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Mozilla: We're not 'on board' with Google's plugin spice

'No position' on Pepper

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Mozilla says it has "no official position" on NPAPI Pepper, the revamped browser plug-in API developed by Google for use with Native Client, a plug-in that runs native code inside its Chrome browser.

Google is also using Pepper to integrate Adobe's Flash player and a PDF reader with Chrome, and in announcing its plan to bundle Flash with Chrome, the company seemed to indicate that Mozilla was backing the API.

"We are working with Adobe, Mozilla and the broader community to help define the next generation browser plug-in API," Google said in a blog post. That web link is Google's, and it points to a wiki describing Pepper, which updates the old Netscape Plug-in Application Programming Interface (NPAPI).

But Mozilla chief technology officer Brendan Eich tells The Register that the open source outfit has "no official position on Pepper."

Earlier this week, The Register published a story alluding to Google's blog post, saying that Mountain View claims Mozilla is "on-board" with Pepper. But Eich — the man who invented JavaScript — tells us it wouldn't be right to say that Mozilla is on-board.

"We work by consensus in most standards bodies, including informal ones such as plugin-futures, where consensus means general agreement. Until and unless Pepper achieves consensus, it's not accurate to say that Mozilla or anyone else is 'on-board with [...] Pepper,'" Eich says.

According to Mozilla vice president of products Jay Sullivan, the open source outfit has no intention of bundling Flash or a native code plug-in with Firefox, preferring to advance HTML5 and other web standards. But Eich says that Mozilla is "definitely on board with the idea of revamping and improving plugin APIs" and has been since 2004, when it created the plugin-futures@mozilla.org mailing list.

The mailing list, Eich says, was "designed to restart evolution of the old Netscape Plugin API," and it eventually produced the "NPRuntime" NPAPI extension that's used by most major browsers.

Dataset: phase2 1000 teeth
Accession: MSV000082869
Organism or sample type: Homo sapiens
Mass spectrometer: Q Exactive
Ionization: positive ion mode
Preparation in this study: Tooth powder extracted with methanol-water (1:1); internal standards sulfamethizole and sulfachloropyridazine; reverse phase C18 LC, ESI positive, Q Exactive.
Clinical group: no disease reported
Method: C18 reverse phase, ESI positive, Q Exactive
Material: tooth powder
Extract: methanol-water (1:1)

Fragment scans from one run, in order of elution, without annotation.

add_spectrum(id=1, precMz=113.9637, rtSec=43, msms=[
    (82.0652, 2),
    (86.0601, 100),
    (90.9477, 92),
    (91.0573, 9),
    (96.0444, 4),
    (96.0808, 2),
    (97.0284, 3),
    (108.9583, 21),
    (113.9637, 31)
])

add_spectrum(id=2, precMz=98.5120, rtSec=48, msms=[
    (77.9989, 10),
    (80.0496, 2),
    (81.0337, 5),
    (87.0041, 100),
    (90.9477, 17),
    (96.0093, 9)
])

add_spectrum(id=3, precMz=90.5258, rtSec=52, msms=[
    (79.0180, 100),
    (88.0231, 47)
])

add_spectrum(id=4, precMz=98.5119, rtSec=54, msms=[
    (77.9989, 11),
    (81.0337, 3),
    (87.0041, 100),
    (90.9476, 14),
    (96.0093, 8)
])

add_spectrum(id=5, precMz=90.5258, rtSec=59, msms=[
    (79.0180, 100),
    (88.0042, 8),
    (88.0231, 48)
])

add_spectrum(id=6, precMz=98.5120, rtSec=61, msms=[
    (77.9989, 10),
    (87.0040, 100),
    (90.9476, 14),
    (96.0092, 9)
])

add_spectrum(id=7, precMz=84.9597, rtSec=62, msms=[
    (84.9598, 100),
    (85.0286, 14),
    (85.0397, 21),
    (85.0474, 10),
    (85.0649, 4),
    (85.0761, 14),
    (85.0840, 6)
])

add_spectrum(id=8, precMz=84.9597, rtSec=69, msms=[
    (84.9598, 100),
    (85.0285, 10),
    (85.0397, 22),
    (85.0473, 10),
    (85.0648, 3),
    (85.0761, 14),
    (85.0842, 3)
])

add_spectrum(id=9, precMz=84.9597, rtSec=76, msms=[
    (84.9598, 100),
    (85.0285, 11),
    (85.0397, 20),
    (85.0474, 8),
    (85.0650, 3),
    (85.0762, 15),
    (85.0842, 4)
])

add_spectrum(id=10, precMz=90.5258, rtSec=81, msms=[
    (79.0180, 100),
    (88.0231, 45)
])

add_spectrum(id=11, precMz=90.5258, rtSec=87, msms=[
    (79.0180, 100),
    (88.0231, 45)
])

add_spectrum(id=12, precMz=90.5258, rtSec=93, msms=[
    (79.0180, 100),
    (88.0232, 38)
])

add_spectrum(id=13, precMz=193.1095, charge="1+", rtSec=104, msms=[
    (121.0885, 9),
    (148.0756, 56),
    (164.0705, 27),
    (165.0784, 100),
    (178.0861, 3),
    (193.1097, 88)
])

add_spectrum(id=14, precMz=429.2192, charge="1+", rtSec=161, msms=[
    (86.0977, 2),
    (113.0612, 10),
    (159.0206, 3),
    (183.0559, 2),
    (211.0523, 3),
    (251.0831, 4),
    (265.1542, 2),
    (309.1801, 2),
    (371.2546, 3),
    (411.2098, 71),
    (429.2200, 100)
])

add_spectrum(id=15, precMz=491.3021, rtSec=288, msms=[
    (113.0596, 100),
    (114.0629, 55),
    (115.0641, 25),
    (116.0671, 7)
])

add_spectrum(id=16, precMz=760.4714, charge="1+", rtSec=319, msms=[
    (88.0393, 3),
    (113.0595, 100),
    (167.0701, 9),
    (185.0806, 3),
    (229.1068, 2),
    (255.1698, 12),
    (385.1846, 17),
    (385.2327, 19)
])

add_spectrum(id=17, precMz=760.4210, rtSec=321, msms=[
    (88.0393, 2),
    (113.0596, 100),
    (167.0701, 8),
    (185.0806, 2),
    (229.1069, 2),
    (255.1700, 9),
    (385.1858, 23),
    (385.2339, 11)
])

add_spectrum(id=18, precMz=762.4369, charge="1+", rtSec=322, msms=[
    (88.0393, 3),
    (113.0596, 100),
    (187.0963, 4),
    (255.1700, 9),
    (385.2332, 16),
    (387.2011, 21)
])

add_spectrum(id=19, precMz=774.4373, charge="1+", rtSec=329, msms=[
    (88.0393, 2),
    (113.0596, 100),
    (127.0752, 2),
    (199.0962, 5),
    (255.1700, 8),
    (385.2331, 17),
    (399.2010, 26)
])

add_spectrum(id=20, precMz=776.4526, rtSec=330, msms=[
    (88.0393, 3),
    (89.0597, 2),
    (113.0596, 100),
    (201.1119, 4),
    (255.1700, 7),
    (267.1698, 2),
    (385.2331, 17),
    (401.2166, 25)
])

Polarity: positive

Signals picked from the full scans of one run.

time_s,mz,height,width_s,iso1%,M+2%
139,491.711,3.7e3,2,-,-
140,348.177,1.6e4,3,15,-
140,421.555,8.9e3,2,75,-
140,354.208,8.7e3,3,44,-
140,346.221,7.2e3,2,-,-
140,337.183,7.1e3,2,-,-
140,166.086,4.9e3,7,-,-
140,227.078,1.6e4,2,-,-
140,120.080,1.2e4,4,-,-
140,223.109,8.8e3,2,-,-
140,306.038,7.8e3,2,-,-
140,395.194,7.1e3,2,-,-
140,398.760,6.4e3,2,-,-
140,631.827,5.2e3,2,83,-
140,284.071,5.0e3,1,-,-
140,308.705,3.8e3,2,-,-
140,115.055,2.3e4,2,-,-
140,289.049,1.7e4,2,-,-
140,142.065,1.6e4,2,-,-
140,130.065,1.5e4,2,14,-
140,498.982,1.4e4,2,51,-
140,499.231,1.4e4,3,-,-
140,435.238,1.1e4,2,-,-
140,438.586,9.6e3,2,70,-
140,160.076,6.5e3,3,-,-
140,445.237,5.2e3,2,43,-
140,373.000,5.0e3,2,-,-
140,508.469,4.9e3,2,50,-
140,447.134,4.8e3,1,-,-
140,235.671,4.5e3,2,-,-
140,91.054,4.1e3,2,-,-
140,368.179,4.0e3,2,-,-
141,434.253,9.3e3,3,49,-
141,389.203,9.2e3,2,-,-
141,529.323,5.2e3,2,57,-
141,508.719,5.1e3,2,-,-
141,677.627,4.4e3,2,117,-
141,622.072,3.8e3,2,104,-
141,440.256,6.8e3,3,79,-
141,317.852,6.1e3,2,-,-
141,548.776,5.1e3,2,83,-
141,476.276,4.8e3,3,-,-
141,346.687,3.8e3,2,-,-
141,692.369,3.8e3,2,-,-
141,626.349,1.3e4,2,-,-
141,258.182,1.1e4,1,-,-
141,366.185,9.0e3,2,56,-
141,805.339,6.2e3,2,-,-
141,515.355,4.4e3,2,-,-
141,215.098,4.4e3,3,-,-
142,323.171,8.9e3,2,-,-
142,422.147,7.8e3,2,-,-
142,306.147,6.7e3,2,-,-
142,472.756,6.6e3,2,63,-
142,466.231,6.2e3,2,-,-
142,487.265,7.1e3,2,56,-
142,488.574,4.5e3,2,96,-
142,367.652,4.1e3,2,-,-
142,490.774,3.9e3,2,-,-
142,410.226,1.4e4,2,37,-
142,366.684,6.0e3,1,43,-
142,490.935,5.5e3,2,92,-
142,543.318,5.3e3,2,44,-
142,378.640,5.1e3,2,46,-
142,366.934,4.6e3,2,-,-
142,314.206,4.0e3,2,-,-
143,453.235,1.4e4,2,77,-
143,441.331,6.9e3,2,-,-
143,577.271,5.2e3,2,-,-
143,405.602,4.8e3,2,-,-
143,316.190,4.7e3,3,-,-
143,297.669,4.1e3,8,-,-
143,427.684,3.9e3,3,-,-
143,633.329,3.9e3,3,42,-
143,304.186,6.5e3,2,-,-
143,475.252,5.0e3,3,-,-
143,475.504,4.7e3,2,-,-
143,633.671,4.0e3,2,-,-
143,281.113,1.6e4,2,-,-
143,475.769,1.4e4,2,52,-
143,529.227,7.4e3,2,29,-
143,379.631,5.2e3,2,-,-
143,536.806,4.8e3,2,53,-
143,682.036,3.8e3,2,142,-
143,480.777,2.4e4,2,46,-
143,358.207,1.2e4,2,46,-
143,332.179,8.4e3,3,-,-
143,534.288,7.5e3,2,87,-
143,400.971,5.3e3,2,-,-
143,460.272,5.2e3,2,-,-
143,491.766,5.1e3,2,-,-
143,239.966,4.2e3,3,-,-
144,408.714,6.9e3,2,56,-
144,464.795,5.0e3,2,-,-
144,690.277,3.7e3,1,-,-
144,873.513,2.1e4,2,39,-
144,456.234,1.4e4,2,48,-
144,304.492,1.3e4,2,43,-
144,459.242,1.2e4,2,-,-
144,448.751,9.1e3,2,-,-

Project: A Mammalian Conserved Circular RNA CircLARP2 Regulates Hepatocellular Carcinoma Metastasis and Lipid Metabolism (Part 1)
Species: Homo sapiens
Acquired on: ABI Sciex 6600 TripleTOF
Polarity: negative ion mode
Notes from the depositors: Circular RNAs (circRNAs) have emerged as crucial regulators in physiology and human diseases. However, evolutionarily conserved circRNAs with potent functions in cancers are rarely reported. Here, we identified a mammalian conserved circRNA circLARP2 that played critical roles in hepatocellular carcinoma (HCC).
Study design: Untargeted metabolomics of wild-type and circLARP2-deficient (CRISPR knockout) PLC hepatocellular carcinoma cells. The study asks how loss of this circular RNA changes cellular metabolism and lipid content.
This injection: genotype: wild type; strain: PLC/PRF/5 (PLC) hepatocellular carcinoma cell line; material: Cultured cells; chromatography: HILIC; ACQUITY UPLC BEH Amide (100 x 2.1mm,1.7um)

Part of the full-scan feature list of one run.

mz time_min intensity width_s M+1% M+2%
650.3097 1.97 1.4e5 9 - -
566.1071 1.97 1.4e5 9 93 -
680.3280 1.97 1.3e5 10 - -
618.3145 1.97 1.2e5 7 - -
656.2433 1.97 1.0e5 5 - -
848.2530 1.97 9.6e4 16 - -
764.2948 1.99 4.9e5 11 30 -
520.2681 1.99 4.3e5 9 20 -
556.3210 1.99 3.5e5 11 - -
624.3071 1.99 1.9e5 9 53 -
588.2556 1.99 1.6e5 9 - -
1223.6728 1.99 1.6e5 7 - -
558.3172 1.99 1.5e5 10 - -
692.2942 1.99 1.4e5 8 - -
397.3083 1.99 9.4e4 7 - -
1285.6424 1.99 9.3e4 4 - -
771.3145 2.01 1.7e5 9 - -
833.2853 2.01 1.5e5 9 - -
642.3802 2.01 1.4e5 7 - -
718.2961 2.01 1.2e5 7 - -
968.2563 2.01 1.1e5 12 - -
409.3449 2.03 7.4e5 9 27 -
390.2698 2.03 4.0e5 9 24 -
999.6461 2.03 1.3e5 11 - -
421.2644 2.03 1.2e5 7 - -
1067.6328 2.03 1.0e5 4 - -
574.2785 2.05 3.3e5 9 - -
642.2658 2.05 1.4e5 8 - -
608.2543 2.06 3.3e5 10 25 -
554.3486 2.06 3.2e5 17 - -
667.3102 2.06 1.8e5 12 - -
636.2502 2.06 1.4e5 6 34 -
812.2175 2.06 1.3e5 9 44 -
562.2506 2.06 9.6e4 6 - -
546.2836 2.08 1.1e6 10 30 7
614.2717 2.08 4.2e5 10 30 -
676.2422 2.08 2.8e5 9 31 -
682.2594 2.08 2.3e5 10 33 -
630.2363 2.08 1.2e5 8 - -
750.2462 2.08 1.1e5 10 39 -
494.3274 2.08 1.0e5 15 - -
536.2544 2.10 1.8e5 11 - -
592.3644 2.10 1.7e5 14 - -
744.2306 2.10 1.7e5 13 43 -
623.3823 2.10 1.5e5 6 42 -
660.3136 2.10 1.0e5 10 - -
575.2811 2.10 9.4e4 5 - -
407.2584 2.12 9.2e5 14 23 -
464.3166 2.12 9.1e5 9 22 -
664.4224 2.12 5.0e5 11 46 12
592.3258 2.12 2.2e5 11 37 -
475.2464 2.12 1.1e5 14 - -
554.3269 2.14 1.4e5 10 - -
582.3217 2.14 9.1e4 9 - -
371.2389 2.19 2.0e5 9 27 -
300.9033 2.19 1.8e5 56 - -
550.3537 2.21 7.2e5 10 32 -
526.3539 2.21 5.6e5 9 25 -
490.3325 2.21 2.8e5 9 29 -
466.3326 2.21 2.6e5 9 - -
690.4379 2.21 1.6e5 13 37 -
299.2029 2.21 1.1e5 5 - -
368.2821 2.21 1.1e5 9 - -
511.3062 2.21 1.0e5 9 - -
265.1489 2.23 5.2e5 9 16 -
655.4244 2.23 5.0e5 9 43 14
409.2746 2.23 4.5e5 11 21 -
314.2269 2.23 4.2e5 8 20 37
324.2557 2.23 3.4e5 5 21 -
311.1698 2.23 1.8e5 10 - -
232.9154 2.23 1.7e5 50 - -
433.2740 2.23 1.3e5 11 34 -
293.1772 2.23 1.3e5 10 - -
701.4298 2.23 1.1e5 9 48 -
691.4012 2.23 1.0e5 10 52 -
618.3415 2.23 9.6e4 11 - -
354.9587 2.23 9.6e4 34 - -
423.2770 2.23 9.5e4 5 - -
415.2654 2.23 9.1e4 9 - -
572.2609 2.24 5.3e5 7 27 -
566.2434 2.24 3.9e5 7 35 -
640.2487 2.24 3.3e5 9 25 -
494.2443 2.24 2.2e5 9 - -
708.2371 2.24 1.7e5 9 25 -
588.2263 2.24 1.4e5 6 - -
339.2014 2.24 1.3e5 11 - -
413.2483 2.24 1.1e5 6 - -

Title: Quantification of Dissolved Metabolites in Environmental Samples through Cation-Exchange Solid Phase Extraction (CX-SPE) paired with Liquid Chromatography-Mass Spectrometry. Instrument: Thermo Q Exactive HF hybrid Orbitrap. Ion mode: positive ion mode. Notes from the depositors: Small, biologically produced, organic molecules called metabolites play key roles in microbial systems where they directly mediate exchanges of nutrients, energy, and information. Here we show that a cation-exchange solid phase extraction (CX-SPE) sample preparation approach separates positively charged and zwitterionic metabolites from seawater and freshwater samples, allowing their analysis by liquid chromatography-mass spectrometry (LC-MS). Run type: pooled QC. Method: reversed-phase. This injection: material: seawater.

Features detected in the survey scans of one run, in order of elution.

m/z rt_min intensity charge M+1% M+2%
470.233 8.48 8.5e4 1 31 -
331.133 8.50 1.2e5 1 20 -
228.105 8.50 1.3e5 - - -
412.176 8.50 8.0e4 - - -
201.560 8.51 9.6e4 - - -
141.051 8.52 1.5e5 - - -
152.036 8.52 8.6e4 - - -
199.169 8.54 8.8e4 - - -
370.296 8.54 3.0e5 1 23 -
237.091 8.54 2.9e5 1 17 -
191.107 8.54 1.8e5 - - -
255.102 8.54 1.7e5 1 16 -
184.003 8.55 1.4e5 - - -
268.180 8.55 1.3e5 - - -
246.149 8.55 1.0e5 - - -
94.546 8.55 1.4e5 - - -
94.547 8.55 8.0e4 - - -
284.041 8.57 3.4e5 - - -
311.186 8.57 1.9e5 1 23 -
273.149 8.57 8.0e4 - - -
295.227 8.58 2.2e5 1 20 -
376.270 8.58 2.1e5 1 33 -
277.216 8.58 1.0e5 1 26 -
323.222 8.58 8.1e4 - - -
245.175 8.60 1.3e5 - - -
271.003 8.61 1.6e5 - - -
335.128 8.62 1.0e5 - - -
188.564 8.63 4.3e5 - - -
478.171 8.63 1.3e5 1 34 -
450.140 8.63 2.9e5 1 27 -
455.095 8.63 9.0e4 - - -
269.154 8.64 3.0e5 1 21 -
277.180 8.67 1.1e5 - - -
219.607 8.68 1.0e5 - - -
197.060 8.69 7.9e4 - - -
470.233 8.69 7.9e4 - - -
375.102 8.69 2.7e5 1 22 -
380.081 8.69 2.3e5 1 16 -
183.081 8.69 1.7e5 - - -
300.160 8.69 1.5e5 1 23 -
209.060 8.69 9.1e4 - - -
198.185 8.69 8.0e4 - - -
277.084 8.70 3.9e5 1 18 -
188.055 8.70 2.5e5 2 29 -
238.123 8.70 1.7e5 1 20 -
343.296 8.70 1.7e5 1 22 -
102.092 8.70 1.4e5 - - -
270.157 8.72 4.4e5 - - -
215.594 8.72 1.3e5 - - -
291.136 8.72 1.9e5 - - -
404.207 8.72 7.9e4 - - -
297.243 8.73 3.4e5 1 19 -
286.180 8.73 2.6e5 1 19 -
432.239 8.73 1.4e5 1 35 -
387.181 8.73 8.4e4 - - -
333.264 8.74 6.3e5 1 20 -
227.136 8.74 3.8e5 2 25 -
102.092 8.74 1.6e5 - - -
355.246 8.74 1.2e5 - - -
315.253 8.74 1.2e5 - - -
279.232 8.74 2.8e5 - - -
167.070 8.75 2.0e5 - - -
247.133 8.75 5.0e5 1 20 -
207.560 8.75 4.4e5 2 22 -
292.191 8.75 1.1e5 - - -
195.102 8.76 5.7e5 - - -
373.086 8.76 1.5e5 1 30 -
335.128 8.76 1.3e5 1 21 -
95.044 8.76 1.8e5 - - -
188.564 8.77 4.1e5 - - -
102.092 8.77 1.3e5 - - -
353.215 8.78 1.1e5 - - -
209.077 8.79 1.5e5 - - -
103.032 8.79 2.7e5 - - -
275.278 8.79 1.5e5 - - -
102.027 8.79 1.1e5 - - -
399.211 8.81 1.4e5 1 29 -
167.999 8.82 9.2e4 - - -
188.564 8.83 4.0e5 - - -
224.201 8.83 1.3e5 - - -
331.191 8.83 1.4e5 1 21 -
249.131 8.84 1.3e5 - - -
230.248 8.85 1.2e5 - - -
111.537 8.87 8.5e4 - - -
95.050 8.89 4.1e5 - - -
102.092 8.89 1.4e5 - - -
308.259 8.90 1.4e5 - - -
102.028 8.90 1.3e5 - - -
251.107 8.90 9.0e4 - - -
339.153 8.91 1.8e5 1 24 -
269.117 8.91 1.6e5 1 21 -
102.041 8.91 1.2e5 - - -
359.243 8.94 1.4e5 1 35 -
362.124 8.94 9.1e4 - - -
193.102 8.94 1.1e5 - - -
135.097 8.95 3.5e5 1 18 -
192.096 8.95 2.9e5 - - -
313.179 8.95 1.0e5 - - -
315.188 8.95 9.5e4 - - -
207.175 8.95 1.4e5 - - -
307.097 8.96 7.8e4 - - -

Eich also points to an April plugin-futures post from Mozilla's Robert O'Callahan that questions the need for Pepper in particular. "I'm assuming that the goal of Pepper is to provide a rich platform API for sandboxed native code execution across browsers. I think that's a worthwhile goal," O'Callahan writes.

"But browsers already offer a rich platform API to sandboxed code: the standards-based Web APIs. Currently Pepper offers some functionality that Web APIs do not, but I see no reason why native code will ultimately want different functionality from JS Web apps."

In his post, O'Callahan says his views should not be mistaken for Mozilla's official stance. As Eich says, since the community hasn't reached a consensus on Pepper, Mozilla does not have an opinion one way or the other.

Meanwhile, Google is moving ahead with Pepper and Native Client and its integrated Flash and PDF plug-ins. The company has said that Native Client will be an "important part" of Chrome OS, its browser-based operating system, and it's already developing native code browser applications for its still-gestating Chrome Web Store, a central place to find applications for Chrome and Chrome OS.

Google likes to refer to Native Client as NaCL. And that's why it calls the API Pepper. ®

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